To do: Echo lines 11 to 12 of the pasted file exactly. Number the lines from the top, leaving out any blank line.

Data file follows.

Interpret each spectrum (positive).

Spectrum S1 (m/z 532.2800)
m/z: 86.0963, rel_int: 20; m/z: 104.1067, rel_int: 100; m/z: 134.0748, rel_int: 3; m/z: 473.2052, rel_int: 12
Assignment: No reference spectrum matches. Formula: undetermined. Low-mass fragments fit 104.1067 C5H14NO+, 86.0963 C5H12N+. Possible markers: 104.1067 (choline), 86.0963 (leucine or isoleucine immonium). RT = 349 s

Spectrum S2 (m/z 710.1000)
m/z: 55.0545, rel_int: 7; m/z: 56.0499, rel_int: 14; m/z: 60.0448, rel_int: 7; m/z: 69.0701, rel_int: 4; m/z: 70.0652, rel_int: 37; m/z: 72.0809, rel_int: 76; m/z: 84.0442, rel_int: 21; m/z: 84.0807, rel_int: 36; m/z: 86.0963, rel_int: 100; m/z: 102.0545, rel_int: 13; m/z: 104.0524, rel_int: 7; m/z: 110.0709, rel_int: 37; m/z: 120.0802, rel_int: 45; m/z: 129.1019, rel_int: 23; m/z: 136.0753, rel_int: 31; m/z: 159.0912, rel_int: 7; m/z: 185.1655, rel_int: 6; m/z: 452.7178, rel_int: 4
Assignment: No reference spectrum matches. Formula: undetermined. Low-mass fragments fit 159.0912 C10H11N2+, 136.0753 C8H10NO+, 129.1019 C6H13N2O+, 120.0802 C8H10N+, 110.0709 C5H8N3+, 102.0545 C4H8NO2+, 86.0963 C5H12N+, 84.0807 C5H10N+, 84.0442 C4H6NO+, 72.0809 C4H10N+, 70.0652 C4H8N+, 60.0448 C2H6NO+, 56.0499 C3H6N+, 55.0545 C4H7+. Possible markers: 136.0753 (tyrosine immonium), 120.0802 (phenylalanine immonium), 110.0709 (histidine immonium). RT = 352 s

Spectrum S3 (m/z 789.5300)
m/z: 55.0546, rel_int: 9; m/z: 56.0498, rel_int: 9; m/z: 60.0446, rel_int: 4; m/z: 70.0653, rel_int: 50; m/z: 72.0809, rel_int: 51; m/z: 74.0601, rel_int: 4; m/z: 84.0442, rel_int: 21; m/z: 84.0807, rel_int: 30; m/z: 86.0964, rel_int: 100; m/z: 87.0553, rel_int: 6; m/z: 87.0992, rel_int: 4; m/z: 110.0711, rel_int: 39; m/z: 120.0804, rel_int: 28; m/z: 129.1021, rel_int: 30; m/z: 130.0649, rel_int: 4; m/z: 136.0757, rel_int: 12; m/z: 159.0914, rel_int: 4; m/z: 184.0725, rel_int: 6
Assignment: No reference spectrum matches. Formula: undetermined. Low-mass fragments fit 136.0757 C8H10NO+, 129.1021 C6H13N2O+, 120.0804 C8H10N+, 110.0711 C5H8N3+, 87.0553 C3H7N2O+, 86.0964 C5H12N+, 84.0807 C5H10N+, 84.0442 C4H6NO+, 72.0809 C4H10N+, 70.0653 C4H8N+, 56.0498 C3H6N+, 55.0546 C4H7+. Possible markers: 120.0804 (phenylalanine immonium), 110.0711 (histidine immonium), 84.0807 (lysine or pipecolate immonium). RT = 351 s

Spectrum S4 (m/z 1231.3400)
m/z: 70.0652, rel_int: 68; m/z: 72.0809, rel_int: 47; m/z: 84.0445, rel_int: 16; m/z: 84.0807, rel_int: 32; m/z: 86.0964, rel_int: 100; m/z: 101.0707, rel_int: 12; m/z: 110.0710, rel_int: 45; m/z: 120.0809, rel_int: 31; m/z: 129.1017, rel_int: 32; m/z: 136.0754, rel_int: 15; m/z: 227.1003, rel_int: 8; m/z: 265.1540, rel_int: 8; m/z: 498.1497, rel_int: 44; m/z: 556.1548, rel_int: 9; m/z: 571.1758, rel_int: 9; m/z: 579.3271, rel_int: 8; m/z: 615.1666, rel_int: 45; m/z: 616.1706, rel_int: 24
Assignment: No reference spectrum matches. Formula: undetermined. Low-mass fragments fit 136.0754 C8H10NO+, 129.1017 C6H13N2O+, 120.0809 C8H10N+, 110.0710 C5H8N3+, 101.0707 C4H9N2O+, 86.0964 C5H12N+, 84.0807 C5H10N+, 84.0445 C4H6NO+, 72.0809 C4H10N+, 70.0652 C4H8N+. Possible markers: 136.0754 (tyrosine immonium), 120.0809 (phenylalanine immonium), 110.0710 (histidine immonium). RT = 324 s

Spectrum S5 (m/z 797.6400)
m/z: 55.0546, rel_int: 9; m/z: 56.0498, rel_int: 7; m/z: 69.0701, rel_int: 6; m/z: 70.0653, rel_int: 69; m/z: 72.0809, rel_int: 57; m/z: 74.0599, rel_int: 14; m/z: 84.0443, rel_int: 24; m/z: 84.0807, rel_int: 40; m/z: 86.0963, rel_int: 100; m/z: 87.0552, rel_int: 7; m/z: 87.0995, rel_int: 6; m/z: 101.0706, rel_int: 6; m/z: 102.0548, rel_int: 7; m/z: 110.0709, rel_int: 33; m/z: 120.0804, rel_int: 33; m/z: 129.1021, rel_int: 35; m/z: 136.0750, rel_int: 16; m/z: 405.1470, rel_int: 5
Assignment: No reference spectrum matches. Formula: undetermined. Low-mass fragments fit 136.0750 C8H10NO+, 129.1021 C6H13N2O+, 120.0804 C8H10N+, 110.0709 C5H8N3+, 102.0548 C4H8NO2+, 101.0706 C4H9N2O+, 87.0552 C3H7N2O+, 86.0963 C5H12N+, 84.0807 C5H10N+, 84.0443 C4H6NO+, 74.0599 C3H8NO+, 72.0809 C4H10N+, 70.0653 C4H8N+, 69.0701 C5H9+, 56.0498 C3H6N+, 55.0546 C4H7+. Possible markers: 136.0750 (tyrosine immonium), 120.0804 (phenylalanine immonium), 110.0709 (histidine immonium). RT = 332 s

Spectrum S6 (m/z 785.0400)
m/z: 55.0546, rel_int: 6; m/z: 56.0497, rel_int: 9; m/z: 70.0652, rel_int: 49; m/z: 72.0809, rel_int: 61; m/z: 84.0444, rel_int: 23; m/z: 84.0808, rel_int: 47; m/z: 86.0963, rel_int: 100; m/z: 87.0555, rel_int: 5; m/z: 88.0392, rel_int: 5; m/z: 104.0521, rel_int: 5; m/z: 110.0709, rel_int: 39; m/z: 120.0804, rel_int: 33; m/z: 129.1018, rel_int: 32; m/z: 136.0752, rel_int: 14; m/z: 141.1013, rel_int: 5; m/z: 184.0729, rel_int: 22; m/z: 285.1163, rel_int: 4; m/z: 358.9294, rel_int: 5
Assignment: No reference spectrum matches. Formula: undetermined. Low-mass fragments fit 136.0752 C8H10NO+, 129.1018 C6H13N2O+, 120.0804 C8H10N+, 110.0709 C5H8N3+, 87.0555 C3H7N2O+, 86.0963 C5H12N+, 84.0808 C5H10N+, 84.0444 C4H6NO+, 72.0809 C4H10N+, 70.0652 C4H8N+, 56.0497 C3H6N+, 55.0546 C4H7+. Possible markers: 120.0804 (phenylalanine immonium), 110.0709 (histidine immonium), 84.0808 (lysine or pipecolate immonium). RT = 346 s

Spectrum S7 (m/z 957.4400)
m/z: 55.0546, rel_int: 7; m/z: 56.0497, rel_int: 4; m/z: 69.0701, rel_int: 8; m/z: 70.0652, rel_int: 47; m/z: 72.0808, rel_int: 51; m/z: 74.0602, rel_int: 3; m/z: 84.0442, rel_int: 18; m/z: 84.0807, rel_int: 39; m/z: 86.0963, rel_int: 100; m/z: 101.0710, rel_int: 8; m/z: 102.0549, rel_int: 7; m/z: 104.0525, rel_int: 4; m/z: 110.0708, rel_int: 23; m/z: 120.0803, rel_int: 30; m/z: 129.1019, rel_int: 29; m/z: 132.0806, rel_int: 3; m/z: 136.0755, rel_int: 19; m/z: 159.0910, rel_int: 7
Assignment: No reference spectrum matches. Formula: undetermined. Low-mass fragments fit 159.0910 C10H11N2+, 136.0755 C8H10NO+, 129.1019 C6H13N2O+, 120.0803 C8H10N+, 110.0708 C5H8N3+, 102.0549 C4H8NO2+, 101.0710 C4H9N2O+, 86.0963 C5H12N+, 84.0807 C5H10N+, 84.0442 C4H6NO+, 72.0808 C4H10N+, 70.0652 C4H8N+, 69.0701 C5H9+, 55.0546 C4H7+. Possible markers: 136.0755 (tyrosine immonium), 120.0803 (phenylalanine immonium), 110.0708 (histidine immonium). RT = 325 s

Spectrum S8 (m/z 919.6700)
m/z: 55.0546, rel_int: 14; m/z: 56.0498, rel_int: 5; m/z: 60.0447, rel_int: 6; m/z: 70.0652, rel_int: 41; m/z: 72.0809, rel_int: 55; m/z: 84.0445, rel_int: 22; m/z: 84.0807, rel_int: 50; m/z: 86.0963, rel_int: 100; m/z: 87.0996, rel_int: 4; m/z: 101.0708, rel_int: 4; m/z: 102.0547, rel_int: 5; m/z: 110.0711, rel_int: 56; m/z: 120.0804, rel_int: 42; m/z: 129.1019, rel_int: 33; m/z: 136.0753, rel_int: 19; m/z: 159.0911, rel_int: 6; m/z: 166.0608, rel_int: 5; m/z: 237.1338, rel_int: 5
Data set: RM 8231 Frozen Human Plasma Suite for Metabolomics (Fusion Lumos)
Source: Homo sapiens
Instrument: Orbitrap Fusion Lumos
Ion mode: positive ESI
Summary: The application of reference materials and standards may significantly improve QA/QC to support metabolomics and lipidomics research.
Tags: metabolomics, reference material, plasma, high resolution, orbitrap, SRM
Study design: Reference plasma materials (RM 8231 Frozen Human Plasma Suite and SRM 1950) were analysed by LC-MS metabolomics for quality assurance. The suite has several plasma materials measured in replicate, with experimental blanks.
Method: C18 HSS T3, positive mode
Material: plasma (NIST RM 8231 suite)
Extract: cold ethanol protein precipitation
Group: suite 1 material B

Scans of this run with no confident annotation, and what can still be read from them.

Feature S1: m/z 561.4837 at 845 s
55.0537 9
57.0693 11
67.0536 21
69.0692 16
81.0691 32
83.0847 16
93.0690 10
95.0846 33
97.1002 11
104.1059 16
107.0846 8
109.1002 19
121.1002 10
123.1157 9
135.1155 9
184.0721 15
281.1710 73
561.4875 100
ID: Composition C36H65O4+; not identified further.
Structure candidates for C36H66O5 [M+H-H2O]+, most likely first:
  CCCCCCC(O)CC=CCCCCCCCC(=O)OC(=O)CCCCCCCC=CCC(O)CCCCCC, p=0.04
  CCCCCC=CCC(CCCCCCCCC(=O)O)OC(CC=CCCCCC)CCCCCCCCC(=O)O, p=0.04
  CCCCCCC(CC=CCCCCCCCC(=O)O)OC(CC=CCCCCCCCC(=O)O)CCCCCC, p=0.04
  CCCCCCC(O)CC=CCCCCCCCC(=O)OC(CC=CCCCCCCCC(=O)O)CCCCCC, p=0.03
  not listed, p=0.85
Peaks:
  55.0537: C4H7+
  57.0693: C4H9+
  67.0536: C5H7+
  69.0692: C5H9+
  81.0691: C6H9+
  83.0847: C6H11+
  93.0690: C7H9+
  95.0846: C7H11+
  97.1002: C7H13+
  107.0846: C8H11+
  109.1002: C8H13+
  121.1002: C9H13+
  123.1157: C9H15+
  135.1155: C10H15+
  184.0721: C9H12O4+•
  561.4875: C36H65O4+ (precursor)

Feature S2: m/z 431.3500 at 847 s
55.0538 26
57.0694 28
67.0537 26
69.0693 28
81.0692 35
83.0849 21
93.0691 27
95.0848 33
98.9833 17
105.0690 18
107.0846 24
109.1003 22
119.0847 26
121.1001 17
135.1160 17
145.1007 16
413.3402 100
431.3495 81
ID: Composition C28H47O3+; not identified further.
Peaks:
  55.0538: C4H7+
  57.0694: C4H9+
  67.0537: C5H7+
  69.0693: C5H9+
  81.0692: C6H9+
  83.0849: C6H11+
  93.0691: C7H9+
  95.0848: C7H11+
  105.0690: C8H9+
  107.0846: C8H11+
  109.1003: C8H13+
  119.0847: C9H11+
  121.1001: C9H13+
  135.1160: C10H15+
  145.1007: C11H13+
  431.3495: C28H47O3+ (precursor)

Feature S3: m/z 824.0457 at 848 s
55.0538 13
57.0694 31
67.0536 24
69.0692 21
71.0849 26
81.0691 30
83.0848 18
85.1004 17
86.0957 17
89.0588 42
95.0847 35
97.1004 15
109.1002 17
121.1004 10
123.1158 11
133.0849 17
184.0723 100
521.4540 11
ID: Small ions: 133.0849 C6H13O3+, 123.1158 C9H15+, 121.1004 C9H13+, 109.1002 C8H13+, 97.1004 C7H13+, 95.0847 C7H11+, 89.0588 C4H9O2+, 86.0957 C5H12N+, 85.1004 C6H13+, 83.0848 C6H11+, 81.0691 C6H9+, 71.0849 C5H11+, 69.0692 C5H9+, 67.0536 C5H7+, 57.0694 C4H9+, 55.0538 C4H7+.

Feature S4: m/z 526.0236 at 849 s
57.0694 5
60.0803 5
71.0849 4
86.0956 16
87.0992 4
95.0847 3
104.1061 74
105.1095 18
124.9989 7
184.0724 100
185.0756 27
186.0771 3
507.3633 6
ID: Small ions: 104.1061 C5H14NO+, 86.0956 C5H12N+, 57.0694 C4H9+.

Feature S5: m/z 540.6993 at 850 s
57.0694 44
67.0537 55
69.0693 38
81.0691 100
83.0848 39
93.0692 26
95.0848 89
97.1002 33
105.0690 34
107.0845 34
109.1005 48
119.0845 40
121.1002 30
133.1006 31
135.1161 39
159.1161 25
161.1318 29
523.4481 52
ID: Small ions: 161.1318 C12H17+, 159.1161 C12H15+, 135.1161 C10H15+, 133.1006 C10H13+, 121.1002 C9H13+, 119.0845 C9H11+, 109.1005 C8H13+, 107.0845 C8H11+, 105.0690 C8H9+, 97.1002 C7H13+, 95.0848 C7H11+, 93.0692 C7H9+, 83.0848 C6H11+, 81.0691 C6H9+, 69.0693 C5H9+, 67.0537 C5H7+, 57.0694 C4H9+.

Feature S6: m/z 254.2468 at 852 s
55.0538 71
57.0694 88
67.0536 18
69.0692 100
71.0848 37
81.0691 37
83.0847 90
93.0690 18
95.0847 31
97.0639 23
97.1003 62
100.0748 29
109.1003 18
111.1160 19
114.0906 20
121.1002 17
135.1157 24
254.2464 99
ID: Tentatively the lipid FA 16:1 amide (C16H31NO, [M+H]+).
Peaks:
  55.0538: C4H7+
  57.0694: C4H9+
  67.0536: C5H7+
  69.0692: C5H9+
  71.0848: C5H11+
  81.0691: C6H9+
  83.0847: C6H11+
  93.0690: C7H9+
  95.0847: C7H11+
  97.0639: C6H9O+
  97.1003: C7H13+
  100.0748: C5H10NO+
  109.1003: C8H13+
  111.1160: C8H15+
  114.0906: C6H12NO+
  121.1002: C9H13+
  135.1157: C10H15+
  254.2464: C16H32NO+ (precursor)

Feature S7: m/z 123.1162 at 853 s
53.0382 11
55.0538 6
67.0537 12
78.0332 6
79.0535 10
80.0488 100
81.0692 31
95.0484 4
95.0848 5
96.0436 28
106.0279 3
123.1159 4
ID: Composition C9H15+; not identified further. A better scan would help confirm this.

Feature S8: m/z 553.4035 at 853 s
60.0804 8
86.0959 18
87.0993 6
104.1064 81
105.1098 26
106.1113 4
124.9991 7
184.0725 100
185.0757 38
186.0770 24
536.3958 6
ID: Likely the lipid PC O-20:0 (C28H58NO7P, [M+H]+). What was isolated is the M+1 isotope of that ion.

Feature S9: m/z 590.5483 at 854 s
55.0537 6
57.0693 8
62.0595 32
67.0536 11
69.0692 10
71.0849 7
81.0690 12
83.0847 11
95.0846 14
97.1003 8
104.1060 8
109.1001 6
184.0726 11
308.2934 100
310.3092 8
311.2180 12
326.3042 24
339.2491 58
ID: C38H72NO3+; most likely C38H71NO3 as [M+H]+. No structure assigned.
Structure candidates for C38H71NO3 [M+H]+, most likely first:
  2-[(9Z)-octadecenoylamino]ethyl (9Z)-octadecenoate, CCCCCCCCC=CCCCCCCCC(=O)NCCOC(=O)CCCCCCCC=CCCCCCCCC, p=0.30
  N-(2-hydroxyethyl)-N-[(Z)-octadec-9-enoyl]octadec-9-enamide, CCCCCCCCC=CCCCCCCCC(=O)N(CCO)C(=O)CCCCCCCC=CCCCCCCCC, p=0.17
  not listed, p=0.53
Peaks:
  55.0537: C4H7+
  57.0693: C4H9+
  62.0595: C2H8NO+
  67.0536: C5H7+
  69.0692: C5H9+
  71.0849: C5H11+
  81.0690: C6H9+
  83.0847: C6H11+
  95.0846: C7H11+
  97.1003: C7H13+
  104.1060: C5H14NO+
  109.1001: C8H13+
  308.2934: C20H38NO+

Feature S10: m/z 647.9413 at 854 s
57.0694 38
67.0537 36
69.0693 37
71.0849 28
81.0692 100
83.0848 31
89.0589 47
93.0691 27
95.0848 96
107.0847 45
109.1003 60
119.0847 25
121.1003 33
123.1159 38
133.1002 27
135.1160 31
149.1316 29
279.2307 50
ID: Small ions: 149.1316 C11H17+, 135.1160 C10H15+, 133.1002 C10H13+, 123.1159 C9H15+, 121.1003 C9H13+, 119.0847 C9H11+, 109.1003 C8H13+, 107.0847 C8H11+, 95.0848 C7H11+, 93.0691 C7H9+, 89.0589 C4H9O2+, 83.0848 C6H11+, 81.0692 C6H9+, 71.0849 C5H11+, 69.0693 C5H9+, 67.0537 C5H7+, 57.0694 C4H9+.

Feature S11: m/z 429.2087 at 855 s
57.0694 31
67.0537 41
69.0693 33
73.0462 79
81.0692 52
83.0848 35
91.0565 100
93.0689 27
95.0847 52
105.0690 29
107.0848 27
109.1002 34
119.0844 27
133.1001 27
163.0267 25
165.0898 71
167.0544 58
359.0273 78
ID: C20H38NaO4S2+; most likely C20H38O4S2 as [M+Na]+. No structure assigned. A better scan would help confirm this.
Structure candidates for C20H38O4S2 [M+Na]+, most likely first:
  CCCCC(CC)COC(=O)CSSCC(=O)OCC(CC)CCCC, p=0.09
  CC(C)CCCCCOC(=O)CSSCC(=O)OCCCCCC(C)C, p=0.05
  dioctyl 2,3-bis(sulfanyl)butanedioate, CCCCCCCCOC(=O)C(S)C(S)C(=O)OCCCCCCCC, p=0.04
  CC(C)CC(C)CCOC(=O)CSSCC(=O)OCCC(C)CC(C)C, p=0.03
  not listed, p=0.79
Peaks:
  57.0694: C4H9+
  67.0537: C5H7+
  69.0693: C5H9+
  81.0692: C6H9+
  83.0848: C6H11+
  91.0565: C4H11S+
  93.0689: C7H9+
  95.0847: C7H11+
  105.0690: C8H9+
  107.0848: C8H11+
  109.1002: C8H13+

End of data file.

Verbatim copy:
Spectrum S4 (m/z 1231.3400)
m/z: 70.0652, rel_int: 68; m/z: 72.0809, rel_int: 47; m/z: 84.0445, rel_int: 16; m/z: 84.0807, rel_int: 32; m/z: 86.0964, rel_int: 100; m/z: 101.0707, rel_int: 12; m/z: 110.0710, rel_int: 45; m/z: 120.0809, rel_int: 31; m/z: 129.1017, rel_int: 32; m/z: 136.0754, rel_int: 15; m/z: 227.1003, rel_int: 8; m/z: 265.1540, rel_int: 8; m/z: 498.1497, rel_int: 44; m/z: 556.1548, rel_int: 9; m/z: 571.1758, rel_int: 9; m/z: 579.3271, rel_int: 8; m/z: 615.1666, rel_int: 45; m/z: 616.1706, rel_int: 24